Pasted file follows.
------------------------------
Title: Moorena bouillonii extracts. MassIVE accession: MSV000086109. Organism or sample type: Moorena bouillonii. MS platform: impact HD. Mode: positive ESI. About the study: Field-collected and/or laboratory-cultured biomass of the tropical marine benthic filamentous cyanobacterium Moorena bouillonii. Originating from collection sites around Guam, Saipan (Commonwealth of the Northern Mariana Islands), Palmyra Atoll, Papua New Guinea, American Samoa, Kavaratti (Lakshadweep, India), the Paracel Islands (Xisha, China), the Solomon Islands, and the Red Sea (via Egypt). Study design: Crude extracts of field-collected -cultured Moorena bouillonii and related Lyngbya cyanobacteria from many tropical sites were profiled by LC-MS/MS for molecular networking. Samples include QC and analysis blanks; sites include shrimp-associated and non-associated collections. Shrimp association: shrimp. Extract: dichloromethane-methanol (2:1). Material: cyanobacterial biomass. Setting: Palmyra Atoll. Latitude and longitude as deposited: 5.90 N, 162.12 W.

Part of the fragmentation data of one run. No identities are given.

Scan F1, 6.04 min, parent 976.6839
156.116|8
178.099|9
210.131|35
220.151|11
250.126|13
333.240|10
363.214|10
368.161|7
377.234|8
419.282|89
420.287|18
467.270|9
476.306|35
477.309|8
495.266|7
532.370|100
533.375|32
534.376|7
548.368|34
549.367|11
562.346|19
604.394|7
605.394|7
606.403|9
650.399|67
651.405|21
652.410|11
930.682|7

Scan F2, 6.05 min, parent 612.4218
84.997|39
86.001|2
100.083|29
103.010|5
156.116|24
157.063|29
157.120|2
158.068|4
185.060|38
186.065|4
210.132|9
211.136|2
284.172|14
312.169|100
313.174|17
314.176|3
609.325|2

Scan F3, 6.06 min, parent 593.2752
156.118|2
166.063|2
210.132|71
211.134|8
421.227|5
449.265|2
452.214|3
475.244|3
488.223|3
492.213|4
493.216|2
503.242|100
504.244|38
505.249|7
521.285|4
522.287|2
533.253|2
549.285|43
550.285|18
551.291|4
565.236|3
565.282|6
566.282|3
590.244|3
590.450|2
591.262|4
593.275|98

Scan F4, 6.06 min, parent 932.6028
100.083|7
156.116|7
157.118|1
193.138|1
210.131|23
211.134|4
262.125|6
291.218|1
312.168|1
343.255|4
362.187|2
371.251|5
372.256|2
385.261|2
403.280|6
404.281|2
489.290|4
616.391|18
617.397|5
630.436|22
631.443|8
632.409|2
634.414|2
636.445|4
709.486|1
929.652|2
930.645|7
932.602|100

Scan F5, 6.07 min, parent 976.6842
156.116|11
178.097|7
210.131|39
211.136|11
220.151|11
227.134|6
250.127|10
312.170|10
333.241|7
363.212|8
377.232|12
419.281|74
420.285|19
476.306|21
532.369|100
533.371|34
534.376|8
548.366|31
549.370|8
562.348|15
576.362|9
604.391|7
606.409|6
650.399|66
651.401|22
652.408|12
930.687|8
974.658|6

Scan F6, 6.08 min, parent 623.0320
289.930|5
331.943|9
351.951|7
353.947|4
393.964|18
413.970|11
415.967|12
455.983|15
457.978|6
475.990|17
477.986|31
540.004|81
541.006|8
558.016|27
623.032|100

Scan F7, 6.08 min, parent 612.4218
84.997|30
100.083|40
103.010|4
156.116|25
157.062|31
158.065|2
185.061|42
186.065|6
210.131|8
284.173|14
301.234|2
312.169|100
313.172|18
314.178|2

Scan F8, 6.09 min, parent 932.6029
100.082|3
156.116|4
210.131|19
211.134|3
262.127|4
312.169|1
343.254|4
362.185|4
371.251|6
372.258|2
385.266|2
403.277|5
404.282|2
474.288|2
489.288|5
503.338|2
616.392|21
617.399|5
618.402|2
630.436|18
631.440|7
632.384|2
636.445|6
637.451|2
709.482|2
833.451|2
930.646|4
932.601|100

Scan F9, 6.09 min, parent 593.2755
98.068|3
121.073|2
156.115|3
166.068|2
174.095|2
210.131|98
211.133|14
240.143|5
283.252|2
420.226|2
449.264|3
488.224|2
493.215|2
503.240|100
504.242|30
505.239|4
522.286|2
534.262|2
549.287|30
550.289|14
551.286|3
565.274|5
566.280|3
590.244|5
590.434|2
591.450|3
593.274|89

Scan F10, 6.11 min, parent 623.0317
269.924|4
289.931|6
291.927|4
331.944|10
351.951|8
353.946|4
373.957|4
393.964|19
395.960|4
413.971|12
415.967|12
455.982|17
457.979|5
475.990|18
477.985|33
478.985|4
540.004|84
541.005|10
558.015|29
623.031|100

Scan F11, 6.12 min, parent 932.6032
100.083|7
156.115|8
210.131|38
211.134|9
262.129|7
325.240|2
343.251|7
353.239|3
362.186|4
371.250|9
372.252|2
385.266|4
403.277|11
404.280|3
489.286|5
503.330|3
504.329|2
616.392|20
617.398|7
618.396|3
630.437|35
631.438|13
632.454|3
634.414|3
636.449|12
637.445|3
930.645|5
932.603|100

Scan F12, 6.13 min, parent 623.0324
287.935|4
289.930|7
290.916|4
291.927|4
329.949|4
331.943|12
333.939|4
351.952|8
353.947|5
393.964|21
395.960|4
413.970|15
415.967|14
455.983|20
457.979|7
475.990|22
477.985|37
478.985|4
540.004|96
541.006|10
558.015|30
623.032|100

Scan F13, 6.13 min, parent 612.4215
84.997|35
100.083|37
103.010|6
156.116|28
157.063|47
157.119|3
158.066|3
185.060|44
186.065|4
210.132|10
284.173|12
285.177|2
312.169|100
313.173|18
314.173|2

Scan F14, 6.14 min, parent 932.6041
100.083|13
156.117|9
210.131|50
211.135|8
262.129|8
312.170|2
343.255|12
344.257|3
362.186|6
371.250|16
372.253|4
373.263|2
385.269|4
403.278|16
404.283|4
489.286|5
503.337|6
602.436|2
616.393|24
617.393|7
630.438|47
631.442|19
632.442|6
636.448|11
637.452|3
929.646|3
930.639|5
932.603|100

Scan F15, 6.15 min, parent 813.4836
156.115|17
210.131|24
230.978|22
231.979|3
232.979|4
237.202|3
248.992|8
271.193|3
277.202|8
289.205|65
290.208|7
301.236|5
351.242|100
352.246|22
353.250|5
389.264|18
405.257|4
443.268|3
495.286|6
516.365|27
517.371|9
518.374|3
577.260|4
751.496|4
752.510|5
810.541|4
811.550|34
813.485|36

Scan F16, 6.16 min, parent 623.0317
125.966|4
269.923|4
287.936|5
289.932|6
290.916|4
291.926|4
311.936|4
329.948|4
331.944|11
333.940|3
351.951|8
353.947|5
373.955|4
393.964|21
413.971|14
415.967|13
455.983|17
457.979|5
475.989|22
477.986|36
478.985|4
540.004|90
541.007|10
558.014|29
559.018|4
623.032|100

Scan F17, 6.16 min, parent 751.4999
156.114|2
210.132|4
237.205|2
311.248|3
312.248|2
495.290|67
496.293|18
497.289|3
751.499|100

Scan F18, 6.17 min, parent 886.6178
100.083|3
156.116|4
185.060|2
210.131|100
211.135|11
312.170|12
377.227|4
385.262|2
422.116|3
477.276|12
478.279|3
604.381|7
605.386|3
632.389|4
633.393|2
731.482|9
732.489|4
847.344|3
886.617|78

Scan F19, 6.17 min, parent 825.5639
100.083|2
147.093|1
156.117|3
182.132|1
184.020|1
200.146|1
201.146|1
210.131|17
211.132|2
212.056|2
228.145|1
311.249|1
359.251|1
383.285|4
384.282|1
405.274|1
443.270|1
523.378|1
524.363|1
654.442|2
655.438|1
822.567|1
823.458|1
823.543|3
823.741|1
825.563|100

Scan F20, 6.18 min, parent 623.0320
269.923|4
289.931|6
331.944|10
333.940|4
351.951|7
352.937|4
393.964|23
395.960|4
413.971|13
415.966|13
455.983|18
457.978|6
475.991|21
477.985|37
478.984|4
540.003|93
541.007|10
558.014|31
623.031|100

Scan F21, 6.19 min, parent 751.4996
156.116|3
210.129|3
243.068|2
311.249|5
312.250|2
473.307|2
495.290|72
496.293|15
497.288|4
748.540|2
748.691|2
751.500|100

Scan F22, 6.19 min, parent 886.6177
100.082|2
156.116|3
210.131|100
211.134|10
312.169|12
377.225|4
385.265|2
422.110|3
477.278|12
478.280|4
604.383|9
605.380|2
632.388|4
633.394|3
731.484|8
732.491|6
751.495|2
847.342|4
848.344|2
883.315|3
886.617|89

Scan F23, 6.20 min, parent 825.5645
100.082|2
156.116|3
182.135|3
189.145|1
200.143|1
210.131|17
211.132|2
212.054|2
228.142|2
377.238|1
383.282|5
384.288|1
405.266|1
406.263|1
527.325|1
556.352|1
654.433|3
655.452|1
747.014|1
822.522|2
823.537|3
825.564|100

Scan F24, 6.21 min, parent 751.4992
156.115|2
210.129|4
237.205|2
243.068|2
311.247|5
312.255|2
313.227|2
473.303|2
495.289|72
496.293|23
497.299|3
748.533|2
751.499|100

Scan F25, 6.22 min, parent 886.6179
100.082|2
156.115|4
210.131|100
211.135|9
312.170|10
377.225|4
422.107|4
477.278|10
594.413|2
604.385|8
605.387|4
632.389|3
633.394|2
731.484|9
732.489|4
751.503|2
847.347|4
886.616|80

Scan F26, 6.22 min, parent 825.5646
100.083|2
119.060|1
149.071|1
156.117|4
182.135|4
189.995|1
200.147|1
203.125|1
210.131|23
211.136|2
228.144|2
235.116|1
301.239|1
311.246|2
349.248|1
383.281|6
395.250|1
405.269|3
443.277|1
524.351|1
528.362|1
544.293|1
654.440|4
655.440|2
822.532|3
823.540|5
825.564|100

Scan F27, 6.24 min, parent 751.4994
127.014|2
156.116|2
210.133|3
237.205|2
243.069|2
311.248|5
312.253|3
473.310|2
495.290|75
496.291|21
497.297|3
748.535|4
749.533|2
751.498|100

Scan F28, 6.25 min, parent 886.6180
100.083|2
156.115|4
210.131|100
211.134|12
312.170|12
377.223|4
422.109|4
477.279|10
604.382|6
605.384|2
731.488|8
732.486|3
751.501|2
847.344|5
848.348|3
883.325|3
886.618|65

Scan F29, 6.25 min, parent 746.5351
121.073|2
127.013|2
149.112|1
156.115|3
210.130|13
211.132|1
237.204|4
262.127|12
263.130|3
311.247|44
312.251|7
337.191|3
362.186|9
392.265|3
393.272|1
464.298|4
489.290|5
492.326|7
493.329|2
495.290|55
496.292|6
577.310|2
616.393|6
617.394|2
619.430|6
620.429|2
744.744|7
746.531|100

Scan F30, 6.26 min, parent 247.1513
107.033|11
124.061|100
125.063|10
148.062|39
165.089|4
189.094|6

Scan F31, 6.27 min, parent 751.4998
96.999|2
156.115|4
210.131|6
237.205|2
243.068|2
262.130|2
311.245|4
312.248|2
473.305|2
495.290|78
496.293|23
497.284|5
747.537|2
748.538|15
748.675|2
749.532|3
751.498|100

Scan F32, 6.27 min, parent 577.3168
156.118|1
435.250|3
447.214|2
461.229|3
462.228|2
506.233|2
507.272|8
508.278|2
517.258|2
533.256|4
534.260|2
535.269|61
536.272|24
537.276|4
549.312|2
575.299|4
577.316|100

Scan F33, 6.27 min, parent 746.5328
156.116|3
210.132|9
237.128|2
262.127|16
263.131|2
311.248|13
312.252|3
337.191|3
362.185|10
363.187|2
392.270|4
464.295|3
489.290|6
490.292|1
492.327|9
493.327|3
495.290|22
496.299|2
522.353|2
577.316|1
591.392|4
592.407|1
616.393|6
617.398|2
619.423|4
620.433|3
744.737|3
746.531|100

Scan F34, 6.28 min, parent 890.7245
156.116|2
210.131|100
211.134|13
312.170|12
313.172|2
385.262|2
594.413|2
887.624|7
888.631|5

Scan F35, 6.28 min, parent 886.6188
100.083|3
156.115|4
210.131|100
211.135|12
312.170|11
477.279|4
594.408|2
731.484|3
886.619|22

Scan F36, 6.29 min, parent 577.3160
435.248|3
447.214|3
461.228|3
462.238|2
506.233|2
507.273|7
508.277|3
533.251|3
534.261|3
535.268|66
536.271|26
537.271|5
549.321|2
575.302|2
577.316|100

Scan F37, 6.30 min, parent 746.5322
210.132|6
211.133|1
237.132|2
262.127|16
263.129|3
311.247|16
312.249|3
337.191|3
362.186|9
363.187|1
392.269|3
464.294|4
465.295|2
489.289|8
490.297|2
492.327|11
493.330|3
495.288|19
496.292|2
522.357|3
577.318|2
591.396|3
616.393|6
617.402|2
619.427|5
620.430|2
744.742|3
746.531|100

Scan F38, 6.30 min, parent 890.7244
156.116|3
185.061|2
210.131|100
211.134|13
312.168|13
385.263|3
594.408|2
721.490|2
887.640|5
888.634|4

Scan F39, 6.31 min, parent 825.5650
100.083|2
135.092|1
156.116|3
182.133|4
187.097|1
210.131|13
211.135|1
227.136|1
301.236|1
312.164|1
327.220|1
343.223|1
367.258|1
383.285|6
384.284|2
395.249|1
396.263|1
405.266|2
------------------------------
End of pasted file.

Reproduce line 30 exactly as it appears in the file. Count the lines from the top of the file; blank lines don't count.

652.410|11